Which areas of operations and technology are most challenging for your firm? That was the main question The Collaborative and Advisor Perspectives asked in a survey of 322 individuals representing 315 firms, half of which classify themselves as either investment advisors or wealth managers. The results show that document management, customer relationship management (CRM), and portfolio management rank as the most problematic areas, while billing and trading are the least worrisome.
Mike Slemmer, principal of The Collaborative and co-founder of ATA, notes that these issues are coming up due to an evolving relationship between RIA firms and their custodians. “When it comes to these top three areas and systems that RIAs need, they historically have not gone to custodians for them,” he says. “However, it seems it’s becoming what’s required and custodians will have to participate to keep those RIA firms as their client.”
Respondents were also asked to identify their biggest unresolved problems in each area they ranked as the most problematic. When it came to document management, the amount of paperwork required by custodians and regulatory bodies was the number one answer. Others included having a process that mirrors the firm’s prospect-to-client transition needs, including input to ancillary systems; having the trained staff–and enough staff–to organize the documents, and then get it into a paperless system; differing formats and documents required by both regulatory agencies and custodians; and the perceived cost of imaging equipment and software.
The biggest frustration when it came to CRM is the lack of integration with other systems–portfolio management, document management, planning, custody, and especially e-mail. Other issues that interviewees cited were a lack of “user friendliness,” and many responses indicated that process and incentives around the use of CRM systems is a big problem–managing workflow of tasks, research, and projects; knowing when and how to update information; how to use it best to communicate with clients and prospects; and motivating everyone in the firm to actually use the system.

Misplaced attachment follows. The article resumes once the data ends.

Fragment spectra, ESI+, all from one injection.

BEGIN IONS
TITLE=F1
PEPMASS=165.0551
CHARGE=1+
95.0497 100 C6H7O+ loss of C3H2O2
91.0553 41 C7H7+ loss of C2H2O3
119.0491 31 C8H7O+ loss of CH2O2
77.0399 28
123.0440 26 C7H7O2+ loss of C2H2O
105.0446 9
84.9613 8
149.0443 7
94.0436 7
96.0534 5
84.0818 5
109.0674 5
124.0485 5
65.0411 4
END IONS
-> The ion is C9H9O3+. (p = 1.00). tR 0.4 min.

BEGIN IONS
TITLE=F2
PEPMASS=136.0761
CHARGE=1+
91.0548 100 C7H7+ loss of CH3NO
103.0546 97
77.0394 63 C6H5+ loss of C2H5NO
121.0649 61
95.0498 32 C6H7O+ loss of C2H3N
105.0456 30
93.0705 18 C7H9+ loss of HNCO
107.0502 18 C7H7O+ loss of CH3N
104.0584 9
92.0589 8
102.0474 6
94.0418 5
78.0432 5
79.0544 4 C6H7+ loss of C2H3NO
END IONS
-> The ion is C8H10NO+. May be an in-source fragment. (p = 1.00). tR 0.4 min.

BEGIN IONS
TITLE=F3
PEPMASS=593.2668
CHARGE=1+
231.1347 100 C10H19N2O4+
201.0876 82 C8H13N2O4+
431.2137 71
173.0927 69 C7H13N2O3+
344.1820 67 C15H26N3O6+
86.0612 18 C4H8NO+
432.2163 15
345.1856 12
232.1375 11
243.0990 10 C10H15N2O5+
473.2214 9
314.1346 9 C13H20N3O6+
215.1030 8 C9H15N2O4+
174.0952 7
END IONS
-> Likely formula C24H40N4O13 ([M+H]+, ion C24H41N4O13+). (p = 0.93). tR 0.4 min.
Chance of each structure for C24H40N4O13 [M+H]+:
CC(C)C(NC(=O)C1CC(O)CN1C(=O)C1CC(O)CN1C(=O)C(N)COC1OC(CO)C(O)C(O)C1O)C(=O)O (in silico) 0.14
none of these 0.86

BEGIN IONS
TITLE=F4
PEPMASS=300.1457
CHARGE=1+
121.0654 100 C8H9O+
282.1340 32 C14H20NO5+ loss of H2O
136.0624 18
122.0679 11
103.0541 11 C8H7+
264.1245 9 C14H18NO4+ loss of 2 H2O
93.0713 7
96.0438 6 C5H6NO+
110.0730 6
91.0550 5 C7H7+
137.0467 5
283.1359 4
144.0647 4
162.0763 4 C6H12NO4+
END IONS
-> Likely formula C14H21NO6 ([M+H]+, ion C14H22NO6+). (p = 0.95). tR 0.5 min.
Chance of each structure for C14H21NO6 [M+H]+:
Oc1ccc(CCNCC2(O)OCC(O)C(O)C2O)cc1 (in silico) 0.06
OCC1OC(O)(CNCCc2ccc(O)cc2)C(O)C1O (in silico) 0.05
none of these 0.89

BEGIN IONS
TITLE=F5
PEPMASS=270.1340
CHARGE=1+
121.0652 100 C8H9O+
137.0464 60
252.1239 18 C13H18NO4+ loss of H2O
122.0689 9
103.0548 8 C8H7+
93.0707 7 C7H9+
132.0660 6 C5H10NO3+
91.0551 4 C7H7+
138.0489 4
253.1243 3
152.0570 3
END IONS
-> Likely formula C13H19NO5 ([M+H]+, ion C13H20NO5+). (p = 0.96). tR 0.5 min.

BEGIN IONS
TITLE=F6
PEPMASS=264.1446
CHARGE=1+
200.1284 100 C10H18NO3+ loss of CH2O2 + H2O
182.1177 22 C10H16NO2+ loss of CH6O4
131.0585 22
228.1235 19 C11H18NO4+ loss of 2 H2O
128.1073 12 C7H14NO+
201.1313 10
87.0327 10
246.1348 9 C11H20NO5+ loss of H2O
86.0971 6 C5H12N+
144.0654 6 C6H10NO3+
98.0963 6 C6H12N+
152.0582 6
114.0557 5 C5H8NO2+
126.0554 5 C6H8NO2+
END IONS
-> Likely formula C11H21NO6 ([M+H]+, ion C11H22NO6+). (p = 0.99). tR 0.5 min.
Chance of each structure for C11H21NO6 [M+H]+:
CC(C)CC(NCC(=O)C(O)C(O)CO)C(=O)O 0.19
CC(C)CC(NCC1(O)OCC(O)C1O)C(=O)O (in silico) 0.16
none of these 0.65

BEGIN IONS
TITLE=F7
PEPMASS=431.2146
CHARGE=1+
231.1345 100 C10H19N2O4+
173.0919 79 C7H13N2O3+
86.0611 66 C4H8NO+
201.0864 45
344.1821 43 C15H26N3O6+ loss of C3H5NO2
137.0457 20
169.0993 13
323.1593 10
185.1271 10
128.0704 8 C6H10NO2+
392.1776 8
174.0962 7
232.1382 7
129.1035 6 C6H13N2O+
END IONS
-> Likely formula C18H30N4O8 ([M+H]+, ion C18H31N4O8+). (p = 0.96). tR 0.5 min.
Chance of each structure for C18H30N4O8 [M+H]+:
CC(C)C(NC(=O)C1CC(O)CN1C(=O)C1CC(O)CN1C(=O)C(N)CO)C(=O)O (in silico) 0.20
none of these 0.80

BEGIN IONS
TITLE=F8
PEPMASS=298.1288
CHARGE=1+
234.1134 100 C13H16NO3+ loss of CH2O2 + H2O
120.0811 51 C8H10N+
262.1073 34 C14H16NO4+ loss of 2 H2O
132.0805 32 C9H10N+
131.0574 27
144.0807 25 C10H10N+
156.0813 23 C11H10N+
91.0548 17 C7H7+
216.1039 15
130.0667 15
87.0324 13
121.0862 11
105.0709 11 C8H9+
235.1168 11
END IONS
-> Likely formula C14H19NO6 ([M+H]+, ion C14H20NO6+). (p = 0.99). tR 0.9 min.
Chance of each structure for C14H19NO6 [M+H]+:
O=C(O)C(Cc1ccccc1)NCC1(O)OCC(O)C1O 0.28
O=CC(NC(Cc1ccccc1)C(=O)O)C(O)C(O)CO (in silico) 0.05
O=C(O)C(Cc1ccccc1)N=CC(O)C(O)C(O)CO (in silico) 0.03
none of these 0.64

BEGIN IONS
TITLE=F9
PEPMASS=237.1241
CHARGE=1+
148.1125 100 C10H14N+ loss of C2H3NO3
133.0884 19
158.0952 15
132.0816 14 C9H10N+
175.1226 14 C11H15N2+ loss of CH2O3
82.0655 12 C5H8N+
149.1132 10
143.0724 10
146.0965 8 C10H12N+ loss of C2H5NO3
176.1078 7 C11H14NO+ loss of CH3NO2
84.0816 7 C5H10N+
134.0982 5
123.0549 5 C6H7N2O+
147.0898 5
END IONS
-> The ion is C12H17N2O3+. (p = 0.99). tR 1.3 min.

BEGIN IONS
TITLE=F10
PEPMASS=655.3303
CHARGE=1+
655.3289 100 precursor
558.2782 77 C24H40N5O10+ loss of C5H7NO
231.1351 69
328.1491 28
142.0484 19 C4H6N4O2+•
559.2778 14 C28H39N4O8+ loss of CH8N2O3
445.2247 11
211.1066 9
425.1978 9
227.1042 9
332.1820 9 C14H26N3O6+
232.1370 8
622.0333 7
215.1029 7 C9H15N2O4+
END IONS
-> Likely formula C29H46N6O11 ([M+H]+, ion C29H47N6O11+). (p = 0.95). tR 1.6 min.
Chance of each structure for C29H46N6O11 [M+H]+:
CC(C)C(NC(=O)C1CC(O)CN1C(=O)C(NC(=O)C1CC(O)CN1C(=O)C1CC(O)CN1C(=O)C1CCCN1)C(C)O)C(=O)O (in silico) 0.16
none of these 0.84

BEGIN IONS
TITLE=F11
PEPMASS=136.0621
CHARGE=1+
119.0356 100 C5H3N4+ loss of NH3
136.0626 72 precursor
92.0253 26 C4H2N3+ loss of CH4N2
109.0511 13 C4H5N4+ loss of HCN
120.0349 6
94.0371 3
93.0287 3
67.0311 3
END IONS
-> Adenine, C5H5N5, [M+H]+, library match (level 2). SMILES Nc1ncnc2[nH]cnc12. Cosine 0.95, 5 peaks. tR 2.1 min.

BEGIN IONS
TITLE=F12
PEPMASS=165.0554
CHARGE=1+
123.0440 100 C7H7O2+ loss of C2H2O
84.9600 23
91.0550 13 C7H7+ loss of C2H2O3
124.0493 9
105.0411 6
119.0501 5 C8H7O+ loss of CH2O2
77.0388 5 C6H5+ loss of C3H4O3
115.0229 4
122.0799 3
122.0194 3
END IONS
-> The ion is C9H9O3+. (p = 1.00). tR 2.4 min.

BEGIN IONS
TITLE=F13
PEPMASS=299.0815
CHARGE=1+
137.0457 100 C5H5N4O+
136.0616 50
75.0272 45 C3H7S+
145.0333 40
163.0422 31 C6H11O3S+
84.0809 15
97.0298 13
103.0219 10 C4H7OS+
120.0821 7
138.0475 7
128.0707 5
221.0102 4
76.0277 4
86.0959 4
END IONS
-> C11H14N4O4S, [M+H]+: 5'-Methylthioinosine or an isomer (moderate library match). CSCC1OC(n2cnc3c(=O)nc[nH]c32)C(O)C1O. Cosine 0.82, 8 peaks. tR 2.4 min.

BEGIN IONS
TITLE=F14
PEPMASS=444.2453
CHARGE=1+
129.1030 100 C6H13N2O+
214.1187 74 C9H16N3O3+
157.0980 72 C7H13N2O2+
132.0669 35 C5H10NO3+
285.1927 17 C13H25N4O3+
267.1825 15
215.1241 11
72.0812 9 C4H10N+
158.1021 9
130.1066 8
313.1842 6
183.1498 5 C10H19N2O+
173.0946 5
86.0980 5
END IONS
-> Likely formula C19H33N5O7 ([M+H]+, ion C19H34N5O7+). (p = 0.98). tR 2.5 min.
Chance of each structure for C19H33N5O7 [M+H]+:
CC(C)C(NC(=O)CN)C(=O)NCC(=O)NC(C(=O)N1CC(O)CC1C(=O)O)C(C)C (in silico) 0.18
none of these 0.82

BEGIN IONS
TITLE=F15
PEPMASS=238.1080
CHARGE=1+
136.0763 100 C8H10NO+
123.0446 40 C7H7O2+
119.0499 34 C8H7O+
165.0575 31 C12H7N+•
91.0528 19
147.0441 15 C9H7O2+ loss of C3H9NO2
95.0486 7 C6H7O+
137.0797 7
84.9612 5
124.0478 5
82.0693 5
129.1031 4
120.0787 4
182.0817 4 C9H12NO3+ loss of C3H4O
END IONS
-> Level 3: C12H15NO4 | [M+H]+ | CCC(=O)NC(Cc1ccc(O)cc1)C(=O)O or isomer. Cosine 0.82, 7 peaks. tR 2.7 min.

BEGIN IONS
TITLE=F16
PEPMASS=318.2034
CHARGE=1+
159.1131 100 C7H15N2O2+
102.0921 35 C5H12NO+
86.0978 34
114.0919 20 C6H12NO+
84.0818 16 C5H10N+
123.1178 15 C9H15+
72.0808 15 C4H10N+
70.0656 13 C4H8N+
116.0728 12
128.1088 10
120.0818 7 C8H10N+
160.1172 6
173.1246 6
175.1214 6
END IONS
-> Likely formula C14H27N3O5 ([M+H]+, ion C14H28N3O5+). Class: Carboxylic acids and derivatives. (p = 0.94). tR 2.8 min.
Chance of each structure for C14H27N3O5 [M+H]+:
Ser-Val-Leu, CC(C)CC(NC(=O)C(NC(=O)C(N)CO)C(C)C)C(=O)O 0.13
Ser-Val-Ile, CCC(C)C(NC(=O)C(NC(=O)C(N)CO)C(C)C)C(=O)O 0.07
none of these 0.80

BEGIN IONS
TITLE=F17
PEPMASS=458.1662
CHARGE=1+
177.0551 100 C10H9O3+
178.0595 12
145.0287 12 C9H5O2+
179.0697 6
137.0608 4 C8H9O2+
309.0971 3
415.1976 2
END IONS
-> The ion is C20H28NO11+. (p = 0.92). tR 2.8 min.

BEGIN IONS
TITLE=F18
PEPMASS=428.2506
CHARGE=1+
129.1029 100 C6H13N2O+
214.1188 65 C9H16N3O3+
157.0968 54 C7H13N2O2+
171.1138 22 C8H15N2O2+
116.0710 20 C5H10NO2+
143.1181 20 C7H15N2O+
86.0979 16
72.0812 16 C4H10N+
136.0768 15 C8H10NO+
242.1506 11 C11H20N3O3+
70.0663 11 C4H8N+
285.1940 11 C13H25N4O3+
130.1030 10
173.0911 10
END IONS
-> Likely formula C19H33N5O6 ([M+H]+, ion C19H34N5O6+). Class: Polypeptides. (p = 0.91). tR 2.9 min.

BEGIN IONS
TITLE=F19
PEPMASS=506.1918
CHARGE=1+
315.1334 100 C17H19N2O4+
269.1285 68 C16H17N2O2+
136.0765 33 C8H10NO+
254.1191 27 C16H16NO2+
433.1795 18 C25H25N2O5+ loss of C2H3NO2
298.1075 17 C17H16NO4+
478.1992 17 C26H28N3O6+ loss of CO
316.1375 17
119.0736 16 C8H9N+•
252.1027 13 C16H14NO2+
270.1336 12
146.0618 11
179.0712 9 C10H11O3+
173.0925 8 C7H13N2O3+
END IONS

As for portfolio management, a lack of good trading and rebalancing tools, and being unable to include outside assets were cited as major obstacles. Efficient rebalancing at a reasonable cost that considers relevant factors such as the tax impact, transaction costs as a percentage of trade amount, and short-term redemption fee exposure for mutual funds subject to such fees was also cited, as was the inability to seamlessly include data from other custodians, with most complaints centered on performance reporting.
The survey, conducted in May 2008, was released to highlight the launch of AdvisorsTrustedAdvisor.com, a Web-based resource from The Collaborative for wealth management professionals, and also revealed respondents’ levels of satisfaction with custodial support. In fact, while 83% of respondents rated the overall operations and technology support and systems from their custodian as “excellent” or “very good,” 47% say their custodian doesn’t support them in any of their top three most problematic areas. Slemmer says RIAs are generally happy with their custodian–”If they weren’t, they’d leave”–but the disconnect is most likely because the custodial relationship is driven by the quality of the relationship manager that an RIA has at its custodian. So firms can have a good relationship with the custodian, but still yearn for more in these three areas.